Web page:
Sunday, December 11, 2011

Henry Blodget's Odd View of How the Economy Works

This is really scary. Henry Blodget publishes one of the most highest trafficked web sites on the internet about business, yet he just doesn't have a clue.

In an attempt to justify higher taxes on the rich, Blodget is out with an opinion piece where he tells us that entrepreneurs don't create jobs. He cites as backup of for this view a confused op-ed by billionaire Nick Hanauer.

Hanauer writes:
I’m a very rich person. As an entrepreneur and venture capitalist, I’ve started or helped get off the ground dozens of companies in industries including manufacturing, retail, medical services, the Internet and software. I founded the Internet media company aQuantive Inc., which was acquired by Microsoft Corp. in 2007 for $6.4 billion. I was also the first non-family investor in Inc.

Even so, I’ve never been a “job creator.” I can start a business based on a great idea, and initially hire dozens or hundreds of people. But if no one can afford to buy what I have to sell, my business will soon fail and all those jobs will evaporate.

That’s why I can say with confidence that rich people don’t create jobs, nor do businesses, large or small. What does lead to more employment is the feedback loop between customers and businesses. And only consumers can set in motion a virtuous cycle that allows companies to survive and thrive and business owners to hire. An ordinary middle-class consumer is far more of a job creator than I ever have been or ever will be.
Blodget buys this theory hook, line and sinker:
A billionaire named Nick Hanauer recently wrote an editorial for Bloomberg in which he destroyed the argument that the jobs in America are created by rich entrepreneurs and investors.
In one sense, Hanauer and Blodget are correct, even if somehow there were no entrepreneurs in the world, it doesn't mean, we wouldn't work. We would still have to hunt and gather food and build shelter, but it would be on a primitive level. What the entrepreneur does is increase the productivity of our labor. He may see, for example, that by building a boat, that more fish can be caught and thus he may invest to have a boat and hire workers to work for him as opposed to being individual fisherman. Once he has increased the number of fish produced, he can pay off  his workers in fish and he can hire other workers to build him a huge house and pay them with fish.

Thus, in this economy, more people get to eat more fish and the entrepreneur has a spanking brand new mansion.

Thus, in this sense when Blodget and Hanauer say that entrepreneurs did not create jobs, they are correct. Blodget writes:
Steve and Apple did invent a couple of awesome products that about a hundred million people have bought, and he and his team deserve tons of credit for that.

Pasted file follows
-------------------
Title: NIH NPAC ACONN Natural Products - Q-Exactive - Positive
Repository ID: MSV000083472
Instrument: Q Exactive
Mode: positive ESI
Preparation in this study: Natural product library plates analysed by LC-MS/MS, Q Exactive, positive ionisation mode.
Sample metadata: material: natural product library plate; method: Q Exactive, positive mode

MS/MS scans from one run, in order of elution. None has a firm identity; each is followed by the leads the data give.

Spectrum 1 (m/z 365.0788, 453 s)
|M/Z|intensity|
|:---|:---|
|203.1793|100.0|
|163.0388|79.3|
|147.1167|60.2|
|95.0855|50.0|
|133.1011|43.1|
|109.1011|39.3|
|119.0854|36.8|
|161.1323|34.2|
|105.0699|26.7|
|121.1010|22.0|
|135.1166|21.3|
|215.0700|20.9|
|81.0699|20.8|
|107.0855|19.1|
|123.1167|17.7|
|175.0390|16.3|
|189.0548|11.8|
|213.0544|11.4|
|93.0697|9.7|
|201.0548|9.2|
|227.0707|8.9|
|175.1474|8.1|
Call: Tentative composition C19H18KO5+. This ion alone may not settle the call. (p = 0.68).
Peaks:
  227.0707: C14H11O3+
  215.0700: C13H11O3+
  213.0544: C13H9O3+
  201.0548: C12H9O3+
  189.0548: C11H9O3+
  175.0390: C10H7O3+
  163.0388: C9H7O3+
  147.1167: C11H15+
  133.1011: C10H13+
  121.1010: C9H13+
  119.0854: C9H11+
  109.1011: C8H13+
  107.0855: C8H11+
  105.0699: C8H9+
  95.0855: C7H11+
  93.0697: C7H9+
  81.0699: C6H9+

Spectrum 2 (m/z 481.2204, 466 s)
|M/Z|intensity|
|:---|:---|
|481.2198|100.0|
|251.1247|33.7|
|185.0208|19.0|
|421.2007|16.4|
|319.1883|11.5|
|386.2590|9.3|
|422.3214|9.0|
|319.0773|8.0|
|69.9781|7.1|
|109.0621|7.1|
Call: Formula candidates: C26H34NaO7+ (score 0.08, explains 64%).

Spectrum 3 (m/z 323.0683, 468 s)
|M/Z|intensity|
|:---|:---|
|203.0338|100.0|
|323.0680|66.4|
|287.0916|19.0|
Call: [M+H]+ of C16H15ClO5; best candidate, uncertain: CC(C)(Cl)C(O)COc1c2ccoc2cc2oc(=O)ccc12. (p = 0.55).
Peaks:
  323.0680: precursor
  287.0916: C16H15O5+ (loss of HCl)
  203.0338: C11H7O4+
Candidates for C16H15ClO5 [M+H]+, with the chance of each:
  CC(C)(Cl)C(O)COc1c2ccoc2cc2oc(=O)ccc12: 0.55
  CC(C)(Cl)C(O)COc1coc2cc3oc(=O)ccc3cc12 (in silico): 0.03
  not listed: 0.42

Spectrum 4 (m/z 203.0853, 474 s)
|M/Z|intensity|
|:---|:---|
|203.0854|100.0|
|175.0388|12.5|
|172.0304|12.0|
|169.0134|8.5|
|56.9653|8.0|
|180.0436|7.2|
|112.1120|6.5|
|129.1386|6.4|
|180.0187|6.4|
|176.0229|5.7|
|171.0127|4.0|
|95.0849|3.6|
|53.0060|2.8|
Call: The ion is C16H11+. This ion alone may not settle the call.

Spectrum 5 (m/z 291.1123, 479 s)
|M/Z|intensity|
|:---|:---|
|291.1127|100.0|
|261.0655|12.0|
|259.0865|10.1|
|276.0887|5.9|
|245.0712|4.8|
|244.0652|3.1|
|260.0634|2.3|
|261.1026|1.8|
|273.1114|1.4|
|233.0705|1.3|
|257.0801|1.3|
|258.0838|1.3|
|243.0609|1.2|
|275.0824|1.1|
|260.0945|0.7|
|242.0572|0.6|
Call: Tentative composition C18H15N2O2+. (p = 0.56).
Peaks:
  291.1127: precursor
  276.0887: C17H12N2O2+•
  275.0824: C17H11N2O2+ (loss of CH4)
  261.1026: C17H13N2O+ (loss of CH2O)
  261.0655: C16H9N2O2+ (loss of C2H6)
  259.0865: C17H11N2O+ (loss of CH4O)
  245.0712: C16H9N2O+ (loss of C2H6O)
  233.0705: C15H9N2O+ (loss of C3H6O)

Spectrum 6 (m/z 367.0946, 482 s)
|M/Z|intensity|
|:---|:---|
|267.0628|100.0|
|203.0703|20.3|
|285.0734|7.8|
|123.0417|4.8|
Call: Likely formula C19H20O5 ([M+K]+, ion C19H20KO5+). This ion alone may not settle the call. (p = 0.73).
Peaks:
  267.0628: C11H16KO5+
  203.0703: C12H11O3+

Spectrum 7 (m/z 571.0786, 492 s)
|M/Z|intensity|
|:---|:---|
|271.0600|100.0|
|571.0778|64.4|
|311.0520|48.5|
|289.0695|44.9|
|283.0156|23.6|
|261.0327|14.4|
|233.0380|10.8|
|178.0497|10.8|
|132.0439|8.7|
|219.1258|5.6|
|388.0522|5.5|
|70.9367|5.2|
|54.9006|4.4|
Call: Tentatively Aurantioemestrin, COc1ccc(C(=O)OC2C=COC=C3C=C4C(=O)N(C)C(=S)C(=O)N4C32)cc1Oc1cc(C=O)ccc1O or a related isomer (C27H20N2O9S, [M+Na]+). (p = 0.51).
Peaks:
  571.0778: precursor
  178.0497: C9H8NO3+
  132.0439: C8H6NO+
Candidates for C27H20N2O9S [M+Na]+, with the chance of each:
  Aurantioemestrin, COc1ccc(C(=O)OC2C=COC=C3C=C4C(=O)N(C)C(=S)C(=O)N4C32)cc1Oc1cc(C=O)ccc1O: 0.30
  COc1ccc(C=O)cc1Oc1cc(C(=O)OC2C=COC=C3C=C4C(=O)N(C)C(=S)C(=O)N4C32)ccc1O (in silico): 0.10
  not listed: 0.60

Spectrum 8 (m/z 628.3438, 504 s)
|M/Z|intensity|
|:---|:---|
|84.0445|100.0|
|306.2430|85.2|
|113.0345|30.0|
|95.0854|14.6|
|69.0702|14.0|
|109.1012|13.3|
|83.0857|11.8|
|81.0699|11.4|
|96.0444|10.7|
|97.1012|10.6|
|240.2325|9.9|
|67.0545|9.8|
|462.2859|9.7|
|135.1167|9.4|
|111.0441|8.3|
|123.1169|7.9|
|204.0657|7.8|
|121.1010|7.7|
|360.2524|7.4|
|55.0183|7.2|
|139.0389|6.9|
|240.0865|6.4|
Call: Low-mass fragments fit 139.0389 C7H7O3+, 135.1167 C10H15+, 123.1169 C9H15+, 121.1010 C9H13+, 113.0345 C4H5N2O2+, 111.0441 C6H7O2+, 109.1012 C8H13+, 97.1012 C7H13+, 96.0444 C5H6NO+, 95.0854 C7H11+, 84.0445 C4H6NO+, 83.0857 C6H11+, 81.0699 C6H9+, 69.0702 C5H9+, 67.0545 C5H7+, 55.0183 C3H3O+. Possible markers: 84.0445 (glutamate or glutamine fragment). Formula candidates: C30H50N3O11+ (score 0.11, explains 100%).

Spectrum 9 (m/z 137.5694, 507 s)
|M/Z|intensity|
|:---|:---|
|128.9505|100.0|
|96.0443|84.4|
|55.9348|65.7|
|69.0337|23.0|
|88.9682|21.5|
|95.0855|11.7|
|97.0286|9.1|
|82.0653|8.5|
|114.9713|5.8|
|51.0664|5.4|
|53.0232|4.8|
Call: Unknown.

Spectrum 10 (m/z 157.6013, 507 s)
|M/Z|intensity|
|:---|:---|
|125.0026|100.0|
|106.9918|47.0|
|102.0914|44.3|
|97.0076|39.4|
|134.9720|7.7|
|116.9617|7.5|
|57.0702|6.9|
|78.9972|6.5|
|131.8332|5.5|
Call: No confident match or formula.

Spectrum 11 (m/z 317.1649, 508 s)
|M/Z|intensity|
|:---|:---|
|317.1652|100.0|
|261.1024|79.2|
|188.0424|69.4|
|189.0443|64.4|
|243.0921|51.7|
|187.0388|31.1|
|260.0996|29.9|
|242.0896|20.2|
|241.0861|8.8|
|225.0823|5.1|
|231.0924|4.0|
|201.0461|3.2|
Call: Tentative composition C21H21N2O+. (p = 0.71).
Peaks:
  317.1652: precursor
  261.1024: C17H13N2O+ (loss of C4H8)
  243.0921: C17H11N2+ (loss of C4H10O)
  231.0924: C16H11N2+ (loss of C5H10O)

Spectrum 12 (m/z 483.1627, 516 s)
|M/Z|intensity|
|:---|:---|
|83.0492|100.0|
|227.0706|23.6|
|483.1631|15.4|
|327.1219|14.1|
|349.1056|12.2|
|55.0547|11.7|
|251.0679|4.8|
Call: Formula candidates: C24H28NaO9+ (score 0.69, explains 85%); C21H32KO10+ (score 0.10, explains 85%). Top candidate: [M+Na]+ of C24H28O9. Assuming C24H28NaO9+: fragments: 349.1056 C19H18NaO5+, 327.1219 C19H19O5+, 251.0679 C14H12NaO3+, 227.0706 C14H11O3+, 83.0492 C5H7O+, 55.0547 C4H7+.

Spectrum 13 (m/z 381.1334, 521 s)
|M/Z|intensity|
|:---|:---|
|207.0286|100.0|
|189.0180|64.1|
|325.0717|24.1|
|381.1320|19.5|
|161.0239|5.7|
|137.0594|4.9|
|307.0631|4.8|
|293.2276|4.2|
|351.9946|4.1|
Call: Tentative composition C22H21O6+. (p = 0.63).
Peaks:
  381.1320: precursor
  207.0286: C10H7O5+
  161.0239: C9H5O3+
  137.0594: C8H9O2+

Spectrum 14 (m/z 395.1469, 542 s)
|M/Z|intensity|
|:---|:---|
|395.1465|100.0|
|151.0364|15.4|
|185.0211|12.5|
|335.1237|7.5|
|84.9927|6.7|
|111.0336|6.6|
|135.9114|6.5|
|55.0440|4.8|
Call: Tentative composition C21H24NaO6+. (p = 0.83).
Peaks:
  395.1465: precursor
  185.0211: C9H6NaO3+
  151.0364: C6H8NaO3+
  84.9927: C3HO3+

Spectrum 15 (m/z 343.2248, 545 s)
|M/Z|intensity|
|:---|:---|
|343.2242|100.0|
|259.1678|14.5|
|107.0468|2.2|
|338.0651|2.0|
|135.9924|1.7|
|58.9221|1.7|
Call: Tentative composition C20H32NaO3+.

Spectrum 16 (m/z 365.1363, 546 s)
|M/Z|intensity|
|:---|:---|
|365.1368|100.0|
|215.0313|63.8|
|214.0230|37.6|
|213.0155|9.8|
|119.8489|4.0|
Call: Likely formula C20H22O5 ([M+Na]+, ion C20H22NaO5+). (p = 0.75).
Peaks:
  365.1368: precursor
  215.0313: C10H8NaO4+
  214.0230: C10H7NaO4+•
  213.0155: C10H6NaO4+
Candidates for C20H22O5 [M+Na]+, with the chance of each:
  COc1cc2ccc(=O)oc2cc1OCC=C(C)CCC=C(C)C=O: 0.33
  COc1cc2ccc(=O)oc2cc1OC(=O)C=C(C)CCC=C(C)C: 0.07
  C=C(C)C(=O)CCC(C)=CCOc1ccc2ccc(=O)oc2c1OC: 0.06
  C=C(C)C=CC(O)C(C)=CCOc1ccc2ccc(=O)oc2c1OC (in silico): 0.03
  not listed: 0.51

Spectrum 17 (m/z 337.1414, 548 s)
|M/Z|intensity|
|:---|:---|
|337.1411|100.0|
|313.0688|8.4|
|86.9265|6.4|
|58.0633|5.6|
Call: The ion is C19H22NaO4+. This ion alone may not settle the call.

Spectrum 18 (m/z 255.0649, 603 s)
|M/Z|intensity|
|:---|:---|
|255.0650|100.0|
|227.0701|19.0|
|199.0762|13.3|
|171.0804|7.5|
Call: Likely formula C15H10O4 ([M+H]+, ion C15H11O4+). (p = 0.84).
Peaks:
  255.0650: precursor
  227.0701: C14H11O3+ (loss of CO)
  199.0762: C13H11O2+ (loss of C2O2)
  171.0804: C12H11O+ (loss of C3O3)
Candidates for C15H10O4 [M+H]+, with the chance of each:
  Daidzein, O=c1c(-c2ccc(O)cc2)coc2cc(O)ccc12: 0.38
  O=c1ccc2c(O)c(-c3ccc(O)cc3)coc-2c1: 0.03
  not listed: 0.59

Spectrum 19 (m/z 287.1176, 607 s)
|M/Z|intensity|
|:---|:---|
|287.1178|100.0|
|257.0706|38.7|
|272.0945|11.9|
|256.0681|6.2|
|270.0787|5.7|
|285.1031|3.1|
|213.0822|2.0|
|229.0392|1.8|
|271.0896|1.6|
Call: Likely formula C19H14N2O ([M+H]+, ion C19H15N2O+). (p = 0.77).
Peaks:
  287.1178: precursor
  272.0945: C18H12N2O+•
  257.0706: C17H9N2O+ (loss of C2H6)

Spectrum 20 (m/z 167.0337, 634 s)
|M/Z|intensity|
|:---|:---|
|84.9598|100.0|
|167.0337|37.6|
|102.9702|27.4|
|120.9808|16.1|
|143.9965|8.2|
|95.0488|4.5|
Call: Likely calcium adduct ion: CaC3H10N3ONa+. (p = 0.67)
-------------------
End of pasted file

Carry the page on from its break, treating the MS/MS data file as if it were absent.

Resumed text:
But they didn't create those jobs...When the money used to buy iPhones and iPads was spent on iPhones and iPads, it was not spent on something else. In other words, if Steve Jobs and Apple had NOT invented the iPhone and iPad, the money used to buy them would likely have been used to buy something else--and the companies that made the something else would "created" the jobs
In the same way, our entrepreneur didn't "create" jobs when he built a boat, he caused a change in jobs. But what Blodget and Hanauer are missing when they call for higher taxes on the rich is that the ideas of entrepreneurs result in a huge increase in the standard of living by providing consumers, in a more productive way, products they want.

Further, none of this increased productivity would have occurred if it weren't for investment coming into the picture to create the capital goods needed to produce the consumer goods. Yes, Blodget and Hanauer are correct, businessman who create consumer products that have no consumer demand are going to fall on their face (It is a profit and loss system), but they are wrong when they think it is this consumer demand that drives the system. Consumers always have demands. I may want a Lamborghini and caviar every night, but there have been no entrepreneurs to date, who have figured out how to produce Lamgorghinis and caviar in such quantities so that I can afford to buy them in the quantities I desire.

But because Blodget and Hanauer fail to focus on the increase in productivity caused by entrepreneurs and the capital needed to increase productivity, they call for higher taxes on "the rich", because, to them, it is consumer demand that drives the system, somehow not realizing that the consumer demand is always there and that the key is someone must be entrepreneurially creative enough to figure out how to be more productive so more products are produced and that the investment money is needed to buy the capital goods that will be needed to produce consumer goods.

Blodget and Hanauer just don't get it. Here's Hanauer:

When the American middle class defends a tax system in which the lion’s share of benefits accrues to the richest, all in the name of job creation, all that happens is that the rich get richer.

And that’s what has been happening in the U.S. for the last 30 years.

Since 1980, the share of the nation’s income for fat cats like me in the top 0.1 percent has increased a shocking 400 percent, while the share for the bottom 50 percent of Americans has declined 33 percent. At the same time, effective tax rates on the superwealthy fell to 16.6 percent in 2007, from 42 percent at the peak of U.S. productivity in the early 1960s, and about 30 percent during the expansion of the 1990s. In my case, that means that this year, I paid an 11 percent rate on an eight-figure income.